>
> "pointer to a string" is used in C89, and defined in C99,
> but string, isn't a type in C.


No. I don't. YOU guys might be talking C only, but I'm talking
more a general approach (note the crosspost; I'm in cp). There
are, for instance, in C++ the same sort of types: pointers, scalars
(usually arithmetic and excluding pointers) and string TYPES.

The point is choosing an initializer that is appropriate and which
participates in documenting the code.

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Default User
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      09-09-2003
Programmer Dude wrote:

> No. I don't. YOU guys might be talking C only, but I'm talking
> more a general approach (note the crosspost; I'm in cp). There
> are, for instance, in C++ the same sort of types: pointers, scalars
> (usually arithmetic and excluding pointers) and string TYPES.



There is no string type in C++. There is an instantiated template class
called string, provided in the Standard Library, but there is no
intrinsic string type. It is not part of the C++ language.




Brian Rodenborn
 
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Programmer Dude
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      09-09-2003
Default User wrote:

> ...there is no intrinsic string type. It is not part of the C++
> language.


Who said anything about intrinsic?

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Default User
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      09-09-2003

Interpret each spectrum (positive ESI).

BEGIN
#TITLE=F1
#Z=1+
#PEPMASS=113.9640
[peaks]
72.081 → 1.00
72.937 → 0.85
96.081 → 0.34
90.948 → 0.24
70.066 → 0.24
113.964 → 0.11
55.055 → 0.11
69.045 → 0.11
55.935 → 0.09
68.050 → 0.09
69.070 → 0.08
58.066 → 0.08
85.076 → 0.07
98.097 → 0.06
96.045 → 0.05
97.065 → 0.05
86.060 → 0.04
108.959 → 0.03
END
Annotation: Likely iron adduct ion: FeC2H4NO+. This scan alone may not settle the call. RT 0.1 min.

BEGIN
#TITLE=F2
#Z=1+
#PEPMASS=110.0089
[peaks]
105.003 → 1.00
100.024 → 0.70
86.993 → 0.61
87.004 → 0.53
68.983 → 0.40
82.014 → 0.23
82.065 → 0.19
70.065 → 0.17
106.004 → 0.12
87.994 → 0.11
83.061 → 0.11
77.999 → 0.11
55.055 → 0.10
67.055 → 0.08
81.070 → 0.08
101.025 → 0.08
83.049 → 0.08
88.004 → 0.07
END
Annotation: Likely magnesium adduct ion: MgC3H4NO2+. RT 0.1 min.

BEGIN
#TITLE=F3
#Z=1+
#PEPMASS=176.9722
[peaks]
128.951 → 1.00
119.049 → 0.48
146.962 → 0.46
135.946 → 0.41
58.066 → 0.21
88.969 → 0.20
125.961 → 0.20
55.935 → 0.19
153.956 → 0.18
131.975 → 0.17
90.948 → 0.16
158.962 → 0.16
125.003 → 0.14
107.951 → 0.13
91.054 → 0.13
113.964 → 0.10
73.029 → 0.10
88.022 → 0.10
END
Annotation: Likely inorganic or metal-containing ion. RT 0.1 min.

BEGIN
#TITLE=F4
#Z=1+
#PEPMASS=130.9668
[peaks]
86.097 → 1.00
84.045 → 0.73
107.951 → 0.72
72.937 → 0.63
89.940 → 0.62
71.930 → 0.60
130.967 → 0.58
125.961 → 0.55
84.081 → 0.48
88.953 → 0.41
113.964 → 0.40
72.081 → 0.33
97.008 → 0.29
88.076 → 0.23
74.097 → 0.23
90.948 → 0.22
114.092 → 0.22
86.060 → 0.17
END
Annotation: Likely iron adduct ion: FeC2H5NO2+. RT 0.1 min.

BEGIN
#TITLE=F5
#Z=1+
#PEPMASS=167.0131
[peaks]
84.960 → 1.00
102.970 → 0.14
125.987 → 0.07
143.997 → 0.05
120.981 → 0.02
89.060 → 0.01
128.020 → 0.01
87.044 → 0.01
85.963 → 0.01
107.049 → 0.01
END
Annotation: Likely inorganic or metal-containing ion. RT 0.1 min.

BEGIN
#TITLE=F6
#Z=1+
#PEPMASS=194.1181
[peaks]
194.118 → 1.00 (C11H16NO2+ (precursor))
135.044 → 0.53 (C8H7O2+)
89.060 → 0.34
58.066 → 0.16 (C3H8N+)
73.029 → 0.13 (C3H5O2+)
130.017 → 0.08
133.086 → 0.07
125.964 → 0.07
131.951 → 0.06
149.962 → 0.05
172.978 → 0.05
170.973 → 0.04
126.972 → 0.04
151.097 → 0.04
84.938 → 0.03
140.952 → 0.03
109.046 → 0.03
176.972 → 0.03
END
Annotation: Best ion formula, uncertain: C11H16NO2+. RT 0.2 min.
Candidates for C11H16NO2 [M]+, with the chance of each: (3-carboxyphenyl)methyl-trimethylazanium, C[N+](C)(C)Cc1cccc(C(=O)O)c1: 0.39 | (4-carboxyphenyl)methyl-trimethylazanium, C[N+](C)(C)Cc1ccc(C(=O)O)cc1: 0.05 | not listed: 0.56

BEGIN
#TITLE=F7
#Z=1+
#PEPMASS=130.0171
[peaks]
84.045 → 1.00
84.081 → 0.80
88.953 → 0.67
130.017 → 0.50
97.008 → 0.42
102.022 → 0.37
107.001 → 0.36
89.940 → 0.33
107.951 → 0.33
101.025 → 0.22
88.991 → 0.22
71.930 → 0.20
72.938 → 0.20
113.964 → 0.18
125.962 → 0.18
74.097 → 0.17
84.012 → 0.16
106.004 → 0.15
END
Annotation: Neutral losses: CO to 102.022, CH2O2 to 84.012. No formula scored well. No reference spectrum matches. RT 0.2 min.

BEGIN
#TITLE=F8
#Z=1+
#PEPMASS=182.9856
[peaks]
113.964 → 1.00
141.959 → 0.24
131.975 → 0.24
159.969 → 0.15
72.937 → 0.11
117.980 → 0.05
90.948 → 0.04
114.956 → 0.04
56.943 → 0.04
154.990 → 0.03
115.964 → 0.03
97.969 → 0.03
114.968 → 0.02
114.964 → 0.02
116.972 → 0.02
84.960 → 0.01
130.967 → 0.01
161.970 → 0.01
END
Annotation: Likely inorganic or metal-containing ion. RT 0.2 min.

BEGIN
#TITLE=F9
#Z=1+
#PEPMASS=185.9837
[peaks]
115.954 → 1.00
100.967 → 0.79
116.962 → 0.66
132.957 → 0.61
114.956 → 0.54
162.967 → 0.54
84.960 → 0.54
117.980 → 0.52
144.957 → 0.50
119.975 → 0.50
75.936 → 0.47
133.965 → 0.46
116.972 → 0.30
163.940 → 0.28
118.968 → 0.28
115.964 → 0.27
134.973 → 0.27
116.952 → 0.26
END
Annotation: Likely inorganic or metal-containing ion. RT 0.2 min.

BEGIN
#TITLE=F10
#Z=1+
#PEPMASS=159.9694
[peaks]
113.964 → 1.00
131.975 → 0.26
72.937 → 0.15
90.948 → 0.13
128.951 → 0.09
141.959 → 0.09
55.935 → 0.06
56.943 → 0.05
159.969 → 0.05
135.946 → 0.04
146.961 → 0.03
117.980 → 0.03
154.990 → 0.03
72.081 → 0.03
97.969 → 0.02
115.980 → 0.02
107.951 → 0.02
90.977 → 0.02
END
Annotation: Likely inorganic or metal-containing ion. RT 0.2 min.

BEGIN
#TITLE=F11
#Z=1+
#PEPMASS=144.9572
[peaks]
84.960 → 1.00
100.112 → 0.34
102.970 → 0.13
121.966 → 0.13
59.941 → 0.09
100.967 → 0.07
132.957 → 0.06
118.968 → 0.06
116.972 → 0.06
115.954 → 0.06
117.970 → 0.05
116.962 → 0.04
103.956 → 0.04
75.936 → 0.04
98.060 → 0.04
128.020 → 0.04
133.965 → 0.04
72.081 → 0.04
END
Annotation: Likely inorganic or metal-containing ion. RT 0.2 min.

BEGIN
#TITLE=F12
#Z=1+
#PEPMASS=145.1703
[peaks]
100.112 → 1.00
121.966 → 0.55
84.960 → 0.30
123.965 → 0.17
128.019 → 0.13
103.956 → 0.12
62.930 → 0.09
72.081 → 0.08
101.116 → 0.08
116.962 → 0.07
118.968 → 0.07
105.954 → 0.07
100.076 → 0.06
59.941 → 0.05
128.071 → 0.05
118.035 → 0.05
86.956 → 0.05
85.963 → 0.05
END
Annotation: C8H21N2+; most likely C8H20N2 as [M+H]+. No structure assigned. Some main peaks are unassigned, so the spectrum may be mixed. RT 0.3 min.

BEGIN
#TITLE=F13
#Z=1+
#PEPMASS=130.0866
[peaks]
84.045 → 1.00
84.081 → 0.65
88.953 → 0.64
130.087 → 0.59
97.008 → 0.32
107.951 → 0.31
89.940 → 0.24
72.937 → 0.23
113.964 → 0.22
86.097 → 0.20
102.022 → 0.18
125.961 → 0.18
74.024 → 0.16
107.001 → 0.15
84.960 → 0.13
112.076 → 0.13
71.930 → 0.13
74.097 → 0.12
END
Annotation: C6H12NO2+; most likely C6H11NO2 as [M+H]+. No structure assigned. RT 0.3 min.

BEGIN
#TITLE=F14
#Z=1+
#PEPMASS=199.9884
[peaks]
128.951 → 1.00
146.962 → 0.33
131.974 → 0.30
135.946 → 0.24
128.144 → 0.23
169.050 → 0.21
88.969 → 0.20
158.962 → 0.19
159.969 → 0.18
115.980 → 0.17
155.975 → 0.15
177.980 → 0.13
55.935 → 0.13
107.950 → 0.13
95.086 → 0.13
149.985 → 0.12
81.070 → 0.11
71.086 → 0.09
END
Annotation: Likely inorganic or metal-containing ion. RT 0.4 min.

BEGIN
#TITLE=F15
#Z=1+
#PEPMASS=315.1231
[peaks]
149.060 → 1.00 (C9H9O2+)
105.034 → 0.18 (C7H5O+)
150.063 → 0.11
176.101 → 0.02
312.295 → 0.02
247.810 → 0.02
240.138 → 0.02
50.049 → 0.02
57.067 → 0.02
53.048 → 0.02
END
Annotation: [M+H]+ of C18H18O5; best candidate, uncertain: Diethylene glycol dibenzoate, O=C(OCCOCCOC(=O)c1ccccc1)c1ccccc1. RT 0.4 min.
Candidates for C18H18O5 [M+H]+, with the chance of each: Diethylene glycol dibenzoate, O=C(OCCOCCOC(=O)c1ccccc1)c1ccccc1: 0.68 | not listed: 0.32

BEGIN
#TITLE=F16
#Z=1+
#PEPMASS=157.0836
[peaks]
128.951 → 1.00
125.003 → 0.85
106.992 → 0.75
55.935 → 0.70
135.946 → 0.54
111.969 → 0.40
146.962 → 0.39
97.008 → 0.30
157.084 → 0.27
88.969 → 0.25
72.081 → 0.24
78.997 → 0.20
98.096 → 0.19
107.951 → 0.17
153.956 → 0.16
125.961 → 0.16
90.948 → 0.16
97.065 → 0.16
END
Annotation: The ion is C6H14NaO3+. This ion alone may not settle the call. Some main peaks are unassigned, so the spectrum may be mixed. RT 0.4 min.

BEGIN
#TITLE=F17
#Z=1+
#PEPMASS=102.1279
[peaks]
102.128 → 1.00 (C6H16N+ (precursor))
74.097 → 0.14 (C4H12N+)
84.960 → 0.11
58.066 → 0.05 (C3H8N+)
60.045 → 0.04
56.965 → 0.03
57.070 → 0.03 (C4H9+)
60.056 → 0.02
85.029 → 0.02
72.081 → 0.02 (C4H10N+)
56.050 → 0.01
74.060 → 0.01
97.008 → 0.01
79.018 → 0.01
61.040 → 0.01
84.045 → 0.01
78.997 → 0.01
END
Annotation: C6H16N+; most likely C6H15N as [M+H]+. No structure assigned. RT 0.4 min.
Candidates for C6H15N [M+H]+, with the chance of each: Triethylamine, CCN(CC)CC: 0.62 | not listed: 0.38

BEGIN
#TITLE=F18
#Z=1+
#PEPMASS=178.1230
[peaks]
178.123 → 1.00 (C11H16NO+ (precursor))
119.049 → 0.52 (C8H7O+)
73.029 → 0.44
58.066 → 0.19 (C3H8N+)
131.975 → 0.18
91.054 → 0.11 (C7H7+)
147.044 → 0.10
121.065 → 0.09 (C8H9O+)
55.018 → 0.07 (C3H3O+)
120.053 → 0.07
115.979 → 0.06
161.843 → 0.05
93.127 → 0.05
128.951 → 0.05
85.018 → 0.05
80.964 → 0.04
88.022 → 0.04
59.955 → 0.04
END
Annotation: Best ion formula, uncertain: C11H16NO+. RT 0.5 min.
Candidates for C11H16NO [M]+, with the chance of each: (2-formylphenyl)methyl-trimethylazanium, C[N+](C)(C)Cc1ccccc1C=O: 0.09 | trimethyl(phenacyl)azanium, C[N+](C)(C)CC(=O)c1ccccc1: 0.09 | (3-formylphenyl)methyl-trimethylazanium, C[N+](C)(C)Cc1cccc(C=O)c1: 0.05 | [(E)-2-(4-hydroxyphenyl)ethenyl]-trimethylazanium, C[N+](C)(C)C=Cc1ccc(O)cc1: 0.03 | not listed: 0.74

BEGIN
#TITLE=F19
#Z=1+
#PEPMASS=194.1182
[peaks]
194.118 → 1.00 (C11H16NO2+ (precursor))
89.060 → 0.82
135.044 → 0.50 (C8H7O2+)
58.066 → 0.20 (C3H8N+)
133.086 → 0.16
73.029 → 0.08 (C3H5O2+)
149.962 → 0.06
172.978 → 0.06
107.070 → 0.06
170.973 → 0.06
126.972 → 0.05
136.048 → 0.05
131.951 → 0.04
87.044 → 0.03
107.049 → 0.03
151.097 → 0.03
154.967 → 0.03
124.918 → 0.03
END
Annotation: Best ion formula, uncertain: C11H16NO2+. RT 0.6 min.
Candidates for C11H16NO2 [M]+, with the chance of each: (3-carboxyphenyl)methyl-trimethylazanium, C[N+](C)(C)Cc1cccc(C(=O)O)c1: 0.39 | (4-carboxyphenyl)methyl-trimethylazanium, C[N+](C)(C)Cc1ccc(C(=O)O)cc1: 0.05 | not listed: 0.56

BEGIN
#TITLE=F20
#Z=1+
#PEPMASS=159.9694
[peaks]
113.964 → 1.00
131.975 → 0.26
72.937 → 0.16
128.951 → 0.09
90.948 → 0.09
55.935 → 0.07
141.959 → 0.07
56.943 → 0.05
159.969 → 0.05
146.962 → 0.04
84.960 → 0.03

Programmer Dude wrote:
>
> Default User wrote:
>
> > ...there is no intrinsic string type. It is not part of the C++
> > language.

>
> Who said anything about intrinsic?



If it isn't intrinic, then it isn't a part of the language. It's a
library feature. C could have a string "type" just as easily, with no
change to the language.




Brian Rodenborn
 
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Programmer Dude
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      09-09-2003
Default User wrote:

>>> ...there is no intrinsic string type. It is not part of the C++
>>> language.

>>
>> Who said anything about intrinsic?

>
> If it isn't intrinic, then it isn't a part of the language. It's a
> library feature. C could have a string "type" just as easily, with
> no change to the language.


Absolutely! What makes you think anyone said otherwise?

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Default User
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      09-09-2003
Programmer Dude wrote:
>
> Default User wrote:
>
> >>> ...there is no intrinsic string type. It is not part of the C++
> >>> language.
> >>
> >> Who said anything about intrinsic?

> >
> > If it isn't intrinic, then it isn't a part of the language. It's a
> > library feature. C could have a string "type" just as easily, with
> > no change to the language.

>
> Absolutely! What makes you think anyone said otherwise?



"There are, for instance, in C++ the same sort of types: pointers,
scalars
(usually arithmetic and excluding pointers) and string TYPES."


If you didn't mean to include string with the other intrinsic types you
listed, you should have made that clear.




Brian Rodenborn